APB’s combat is defined by its city. When you’re driving between locations, it’s all wide-open roads, occasional ramps and plenty of scope for long-distance combat. But each objective is located either in an alleyway or a building. Thus objectives become focal points for very tense, very action-packed combat. As a Criminal, you’ll find yourself in the core, covering your friends and trying to guess where the Enforcers are coming from. As an Enforcer, you’ll be trying to sneak up on the Criminals, to box them in and stop them escaping.
“If the combat is fun, then it doesn’t feel repetitive,” says EJ. “We may be wrong there, which is why we’re adding other things to do, but we think what we have is a good starting point.” The combat is fun, though we still have concerns. Mainly, that there is no location damage. A headshot does the same damage as a footshot; you simply spray enemies with bullets till they fall down. This lack of precision makes the guns feel weak.
“We don’t have location-based damage, because we feel it pushes the difference between a low skill player and a high skill player too far,” EJ explains. “If people universally want location based damage, we’re going to have to re-evaluate our decision.” We hope they do. As we run around the street, trying to find a nice-looking car to steal, it happens for the first time. An Enforcer speeds along the road in his own vehicle and hits us.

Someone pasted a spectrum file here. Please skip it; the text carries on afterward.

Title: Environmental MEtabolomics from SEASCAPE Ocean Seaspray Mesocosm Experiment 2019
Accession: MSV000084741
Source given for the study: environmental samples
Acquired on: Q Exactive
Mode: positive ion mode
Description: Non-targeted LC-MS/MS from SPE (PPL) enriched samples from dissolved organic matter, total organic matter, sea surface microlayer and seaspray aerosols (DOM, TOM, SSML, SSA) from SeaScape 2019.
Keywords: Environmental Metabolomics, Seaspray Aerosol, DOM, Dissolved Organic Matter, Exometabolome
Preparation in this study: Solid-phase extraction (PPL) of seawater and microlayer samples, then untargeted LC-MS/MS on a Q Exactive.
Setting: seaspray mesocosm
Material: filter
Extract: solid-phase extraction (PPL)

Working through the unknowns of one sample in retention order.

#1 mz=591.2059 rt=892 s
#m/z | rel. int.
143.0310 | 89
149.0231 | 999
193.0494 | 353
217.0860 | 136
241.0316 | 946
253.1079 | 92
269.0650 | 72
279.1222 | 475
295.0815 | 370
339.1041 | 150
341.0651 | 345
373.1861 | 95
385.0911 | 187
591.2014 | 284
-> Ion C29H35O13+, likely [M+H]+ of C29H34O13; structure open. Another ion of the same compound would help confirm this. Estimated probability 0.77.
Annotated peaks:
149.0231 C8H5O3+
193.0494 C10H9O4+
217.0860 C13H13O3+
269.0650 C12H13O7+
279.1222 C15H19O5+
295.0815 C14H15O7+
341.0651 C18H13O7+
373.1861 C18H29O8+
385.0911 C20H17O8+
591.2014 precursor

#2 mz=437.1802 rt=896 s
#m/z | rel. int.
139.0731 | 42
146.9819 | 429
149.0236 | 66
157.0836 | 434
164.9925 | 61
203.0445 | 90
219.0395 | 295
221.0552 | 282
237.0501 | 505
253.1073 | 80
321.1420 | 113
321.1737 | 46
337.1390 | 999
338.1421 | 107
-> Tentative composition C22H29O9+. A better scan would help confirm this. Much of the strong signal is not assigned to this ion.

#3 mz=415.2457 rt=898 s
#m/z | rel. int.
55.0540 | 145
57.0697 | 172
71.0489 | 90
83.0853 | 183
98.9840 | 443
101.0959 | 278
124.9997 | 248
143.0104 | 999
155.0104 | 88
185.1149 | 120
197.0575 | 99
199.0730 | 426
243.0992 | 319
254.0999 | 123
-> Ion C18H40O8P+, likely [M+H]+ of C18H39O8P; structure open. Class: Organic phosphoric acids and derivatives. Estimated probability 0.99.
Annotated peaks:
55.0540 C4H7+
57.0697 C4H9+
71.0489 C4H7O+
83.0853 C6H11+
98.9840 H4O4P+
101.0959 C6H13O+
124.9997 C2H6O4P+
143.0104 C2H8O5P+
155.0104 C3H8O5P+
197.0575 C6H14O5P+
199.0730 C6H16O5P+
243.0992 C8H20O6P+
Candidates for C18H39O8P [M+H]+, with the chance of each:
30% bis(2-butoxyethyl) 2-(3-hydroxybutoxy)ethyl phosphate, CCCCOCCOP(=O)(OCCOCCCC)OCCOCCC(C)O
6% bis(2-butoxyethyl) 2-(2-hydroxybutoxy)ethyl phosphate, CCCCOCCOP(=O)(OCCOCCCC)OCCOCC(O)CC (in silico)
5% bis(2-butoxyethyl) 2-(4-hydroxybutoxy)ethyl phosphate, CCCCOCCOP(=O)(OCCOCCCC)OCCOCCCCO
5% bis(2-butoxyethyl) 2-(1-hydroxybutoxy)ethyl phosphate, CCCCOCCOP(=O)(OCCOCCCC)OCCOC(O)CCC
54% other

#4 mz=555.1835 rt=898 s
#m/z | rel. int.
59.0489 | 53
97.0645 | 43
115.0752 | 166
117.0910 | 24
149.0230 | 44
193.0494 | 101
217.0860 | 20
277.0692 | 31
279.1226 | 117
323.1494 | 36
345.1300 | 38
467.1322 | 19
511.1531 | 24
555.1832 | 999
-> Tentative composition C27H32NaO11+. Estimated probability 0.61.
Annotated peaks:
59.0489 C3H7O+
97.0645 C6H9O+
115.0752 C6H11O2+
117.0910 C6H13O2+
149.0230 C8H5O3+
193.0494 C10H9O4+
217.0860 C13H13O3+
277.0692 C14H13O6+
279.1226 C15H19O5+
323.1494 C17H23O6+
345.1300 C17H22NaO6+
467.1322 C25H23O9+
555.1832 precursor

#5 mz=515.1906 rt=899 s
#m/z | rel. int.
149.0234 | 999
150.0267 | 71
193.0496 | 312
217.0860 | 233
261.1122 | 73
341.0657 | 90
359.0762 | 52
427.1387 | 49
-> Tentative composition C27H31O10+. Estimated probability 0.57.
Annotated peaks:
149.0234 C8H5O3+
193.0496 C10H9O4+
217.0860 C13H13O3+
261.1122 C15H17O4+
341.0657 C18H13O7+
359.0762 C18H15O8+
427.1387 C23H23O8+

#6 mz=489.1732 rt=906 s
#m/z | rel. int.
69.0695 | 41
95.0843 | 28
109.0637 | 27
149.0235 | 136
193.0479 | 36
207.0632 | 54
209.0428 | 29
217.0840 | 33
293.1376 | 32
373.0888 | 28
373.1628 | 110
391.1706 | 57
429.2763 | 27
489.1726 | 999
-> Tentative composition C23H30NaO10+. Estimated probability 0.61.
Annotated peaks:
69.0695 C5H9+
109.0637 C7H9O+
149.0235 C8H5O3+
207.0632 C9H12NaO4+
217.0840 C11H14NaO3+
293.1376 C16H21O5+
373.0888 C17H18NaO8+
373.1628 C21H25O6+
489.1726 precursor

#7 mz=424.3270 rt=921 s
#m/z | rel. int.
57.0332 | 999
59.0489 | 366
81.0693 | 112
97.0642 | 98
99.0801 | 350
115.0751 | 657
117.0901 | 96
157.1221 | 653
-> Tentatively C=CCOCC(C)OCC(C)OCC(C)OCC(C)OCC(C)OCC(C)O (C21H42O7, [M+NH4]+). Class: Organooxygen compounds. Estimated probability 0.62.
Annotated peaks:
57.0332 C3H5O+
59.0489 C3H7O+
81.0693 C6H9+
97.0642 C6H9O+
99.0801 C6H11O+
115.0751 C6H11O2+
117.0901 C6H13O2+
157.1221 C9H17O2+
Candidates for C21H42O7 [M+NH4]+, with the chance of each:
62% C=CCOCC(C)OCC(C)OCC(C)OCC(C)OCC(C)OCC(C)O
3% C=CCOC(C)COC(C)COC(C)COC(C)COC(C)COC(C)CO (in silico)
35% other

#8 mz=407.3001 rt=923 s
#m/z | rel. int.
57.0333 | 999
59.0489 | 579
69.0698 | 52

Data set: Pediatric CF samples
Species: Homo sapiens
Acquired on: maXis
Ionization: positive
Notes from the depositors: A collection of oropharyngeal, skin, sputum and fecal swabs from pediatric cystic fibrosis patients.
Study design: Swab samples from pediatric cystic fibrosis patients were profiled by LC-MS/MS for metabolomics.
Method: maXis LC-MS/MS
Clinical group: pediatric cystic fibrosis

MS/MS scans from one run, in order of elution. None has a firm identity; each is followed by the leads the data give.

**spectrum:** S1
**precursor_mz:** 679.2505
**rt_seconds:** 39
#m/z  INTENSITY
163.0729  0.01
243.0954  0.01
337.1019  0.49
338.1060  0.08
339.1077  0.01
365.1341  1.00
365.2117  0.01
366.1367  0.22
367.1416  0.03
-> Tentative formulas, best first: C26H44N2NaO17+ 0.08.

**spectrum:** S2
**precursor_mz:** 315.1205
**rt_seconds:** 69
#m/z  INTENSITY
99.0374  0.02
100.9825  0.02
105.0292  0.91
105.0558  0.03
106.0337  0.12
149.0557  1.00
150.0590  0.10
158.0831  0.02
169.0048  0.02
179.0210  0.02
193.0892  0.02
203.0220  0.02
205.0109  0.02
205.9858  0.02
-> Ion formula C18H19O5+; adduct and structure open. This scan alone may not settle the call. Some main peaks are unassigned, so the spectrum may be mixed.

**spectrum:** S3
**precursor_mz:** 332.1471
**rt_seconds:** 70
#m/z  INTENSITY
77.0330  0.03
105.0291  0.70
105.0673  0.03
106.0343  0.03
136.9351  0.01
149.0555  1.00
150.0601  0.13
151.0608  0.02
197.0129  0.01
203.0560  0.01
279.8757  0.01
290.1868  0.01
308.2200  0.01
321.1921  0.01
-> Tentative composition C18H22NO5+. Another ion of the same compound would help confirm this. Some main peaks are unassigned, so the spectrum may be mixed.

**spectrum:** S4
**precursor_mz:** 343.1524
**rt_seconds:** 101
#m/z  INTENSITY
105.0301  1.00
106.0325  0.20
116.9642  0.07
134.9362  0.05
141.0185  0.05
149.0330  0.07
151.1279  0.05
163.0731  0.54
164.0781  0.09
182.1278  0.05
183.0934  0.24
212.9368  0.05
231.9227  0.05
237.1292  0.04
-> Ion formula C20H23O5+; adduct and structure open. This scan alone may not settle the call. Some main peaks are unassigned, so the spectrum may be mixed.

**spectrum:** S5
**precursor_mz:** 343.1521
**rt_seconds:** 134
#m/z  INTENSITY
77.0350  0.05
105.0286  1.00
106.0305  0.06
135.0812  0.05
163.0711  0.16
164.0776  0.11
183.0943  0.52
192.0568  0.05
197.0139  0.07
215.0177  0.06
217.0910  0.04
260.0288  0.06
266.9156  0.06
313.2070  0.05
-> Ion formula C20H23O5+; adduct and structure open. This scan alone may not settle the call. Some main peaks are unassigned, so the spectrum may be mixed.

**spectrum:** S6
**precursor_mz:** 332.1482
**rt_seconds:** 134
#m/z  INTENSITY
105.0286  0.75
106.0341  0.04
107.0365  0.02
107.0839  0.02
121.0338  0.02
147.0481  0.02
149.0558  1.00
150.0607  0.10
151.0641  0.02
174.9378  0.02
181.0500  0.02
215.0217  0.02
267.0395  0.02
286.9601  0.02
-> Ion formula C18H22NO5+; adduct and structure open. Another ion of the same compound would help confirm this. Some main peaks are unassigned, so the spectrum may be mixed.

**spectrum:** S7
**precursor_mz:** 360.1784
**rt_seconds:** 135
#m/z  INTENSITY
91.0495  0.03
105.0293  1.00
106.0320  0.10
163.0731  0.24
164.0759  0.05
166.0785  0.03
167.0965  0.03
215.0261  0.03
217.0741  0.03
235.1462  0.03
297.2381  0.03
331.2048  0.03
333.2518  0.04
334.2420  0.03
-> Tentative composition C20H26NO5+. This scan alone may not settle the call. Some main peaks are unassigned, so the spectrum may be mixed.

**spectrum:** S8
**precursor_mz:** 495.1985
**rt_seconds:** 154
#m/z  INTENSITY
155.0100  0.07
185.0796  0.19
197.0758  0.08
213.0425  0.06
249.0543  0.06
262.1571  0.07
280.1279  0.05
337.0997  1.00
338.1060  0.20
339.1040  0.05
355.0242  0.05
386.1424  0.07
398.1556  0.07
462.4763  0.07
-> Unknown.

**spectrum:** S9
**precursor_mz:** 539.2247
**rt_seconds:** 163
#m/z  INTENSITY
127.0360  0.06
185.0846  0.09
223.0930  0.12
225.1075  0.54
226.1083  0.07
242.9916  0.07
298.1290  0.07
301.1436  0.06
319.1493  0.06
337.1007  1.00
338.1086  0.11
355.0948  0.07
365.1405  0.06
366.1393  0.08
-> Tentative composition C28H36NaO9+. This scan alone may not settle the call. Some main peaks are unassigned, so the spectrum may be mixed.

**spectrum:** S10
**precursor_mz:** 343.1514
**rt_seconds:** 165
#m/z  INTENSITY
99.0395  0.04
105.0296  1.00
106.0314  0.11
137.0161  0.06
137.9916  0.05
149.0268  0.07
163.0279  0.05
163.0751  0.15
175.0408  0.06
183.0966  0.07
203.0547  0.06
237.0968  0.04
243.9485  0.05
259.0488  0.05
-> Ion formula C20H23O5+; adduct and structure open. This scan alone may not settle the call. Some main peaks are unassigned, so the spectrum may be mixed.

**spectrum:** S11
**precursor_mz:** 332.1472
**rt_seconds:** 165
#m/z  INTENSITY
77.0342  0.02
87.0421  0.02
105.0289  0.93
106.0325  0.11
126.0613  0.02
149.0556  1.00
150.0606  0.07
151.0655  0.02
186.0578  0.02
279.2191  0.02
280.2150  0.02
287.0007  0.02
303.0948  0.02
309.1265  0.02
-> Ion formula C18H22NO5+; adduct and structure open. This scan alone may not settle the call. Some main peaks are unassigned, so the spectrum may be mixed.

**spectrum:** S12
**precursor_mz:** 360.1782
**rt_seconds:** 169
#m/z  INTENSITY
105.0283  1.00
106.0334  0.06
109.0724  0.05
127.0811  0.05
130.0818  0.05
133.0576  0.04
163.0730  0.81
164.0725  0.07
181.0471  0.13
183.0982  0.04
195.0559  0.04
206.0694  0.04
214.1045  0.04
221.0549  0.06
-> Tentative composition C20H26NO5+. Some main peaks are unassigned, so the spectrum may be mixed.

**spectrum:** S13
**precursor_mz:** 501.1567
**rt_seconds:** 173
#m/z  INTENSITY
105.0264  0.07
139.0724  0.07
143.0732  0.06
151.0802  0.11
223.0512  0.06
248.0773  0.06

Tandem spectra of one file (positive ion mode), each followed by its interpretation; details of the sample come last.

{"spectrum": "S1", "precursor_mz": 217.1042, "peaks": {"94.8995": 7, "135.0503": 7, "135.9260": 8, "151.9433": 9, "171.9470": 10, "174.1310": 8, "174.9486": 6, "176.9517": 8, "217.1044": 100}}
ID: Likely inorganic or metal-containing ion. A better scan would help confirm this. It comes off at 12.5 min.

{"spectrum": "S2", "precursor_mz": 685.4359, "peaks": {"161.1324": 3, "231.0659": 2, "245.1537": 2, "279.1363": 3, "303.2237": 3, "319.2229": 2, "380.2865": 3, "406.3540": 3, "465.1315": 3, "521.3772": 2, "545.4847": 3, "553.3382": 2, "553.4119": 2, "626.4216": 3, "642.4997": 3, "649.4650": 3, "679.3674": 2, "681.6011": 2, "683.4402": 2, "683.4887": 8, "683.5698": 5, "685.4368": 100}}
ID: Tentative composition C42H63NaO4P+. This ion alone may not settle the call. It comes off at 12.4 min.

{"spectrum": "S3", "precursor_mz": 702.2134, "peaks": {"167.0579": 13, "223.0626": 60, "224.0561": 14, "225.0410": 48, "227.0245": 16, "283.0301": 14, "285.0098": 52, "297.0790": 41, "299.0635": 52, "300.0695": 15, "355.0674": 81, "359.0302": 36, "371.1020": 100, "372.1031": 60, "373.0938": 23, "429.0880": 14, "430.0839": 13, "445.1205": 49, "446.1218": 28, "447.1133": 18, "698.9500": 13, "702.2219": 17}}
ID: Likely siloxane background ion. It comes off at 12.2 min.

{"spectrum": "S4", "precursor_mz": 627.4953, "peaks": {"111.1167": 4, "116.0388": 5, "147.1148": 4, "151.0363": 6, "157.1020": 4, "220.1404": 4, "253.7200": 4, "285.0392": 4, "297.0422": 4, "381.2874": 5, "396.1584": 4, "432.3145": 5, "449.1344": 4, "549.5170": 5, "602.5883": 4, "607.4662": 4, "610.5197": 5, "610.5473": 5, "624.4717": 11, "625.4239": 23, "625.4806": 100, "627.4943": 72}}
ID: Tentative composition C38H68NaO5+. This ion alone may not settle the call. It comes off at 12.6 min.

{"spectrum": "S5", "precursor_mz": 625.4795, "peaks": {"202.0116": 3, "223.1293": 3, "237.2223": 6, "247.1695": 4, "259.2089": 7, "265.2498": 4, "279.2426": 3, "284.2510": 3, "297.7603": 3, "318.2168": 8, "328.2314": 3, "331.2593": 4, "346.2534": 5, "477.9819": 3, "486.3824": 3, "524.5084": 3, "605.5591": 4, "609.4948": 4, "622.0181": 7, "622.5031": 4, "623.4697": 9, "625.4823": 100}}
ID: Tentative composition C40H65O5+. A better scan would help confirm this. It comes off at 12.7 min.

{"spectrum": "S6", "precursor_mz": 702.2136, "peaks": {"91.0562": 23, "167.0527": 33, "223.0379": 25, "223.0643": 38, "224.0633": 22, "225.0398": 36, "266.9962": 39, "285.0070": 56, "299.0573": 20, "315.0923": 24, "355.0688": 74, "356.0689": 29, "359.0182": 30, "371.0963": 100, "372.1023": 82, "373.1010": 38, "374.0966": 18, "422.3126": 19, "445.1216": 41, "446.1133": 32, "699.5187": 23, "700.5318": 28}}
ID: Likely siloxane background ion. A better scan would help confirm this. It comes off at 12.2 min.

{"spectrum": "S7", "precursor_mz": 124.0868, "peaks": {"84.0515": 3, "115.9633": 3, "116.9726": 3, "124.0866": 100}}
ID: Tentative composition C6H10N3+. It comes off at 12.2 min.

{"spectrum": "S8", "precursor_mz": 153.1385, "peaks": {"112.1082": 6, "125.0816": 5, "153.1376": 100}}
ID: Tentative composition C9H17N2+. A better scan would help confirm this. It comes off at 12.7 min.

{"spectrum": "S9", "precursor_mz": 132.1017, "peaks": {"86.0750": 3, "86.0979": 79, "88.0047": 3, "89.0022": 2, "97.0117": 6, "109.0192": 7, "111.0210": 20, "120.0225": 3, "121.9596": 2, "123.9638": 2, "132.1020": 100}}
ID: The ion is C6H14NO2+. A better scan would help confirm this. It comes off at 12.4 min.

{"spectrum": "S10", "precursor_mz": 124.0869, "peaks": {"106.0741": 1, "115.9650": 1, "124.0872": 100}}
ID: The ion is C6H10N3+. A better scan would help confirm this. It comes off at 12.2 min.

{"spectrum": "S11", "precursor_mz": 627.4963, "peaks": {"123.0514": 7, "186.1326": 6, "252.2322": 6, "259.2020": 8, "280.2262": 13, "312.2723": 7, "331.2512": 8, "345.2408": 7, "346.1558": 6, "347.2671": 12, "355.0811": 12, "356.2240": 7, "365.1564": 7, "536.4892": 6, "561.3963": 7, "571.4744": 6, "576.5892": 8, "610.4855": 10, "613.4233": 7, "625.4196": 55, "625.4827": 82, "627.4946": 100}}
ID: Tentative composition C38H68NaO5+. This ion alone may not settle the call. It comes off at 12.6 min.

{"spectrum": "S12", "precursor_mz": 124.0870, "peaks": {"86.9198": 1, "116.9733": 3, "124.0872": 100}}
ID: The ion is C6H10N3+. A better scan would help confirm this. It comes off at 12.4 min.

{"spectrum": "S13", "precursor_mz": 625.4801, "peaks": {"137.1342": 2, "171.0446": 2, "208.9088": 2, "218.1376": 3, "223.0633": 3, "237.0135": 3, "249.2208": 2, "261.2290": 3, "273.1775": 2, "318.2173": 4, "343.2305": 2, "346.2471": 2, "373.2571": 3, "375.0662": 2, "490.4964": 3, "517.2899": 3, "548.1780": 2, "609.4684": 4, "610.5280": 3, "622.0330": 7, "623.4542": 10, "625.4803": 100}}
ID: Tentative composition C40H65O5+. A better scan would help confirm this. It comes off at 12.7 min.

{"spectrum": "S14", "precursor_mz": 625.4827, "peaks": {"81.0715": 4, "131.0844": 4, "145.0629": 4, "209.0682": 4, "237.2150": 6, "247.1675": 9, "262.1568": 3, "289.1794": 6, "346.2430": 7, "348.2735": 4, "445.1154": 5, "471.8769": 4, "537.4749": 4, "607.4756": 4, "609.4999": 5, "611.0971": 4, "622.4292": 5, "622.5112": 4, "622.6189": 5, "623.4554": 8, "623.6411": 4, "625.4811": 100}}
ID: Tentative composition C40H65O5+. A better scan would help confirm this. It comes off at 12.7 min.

As we awkwardly tumble to the ground – to support slower internet connections, APB uses a simple physics model – our murderer’s Kill Anthem plays. These soundbites, each a few seconds long, are played to your victim when you kill them.Here it’s a screeching, glitching mess of noise. You can turn off thosethat particularly annoy you, but this kind of institutionalised nastiness – such as waving at fallen enemies in Team Fortress 2 – is funnier than the usual swearing and teabagging.
As your Rating increases, rewards are unlocked. These can be received by checking your messages at computer terminals around the world and accepting your Contact’s offer of cash and rhombus-shaped decals. Your Rating is one of the things the matchmaking system takes into account when pairing you with enemies, along with your Threat Rank: a temporary, less persistent measure of your recent success and kill-to-death ratio. The interface for displaying this information was unfinished when we played.
Players are also further measured by their Notoriety, which operates like GTA’s star system. Complete missions, kill enemies, and cause havoc and your Notoriety increases. At stages, rewards are unlocked. Hit Notoriety 5 and a bounty will be placed on your head, offering every other player on the server a mission to hunt you down.
Dave describes the possibilities. “I fully expect a group of four really good players will go in, coordinate it so they all hit Notoriety 5 at roughly the same time, and then hunker down to see how long they can survive against potentially 95 other people on that server. They’re going to boast that they survived 20 minutes.”
APB does a lot to encourage group play. A team of four is the standard combination, and Realtime Worlds anticipate a lot of coordination: groups that dress in uniforms, compete for top spots on the various leaderboards (200 at launch), and work together to dominate a server. Clans, professional play -APB should support it all.
If your group is ever struggling, your team leader will be given the option during a mission to call for backup. Do so, and a couple of other players on your side will be called to join in. Of course, your enemy can do the same thing. Hypothetically, missions could escalate till they consume an entire district, pitching 50 vs 50.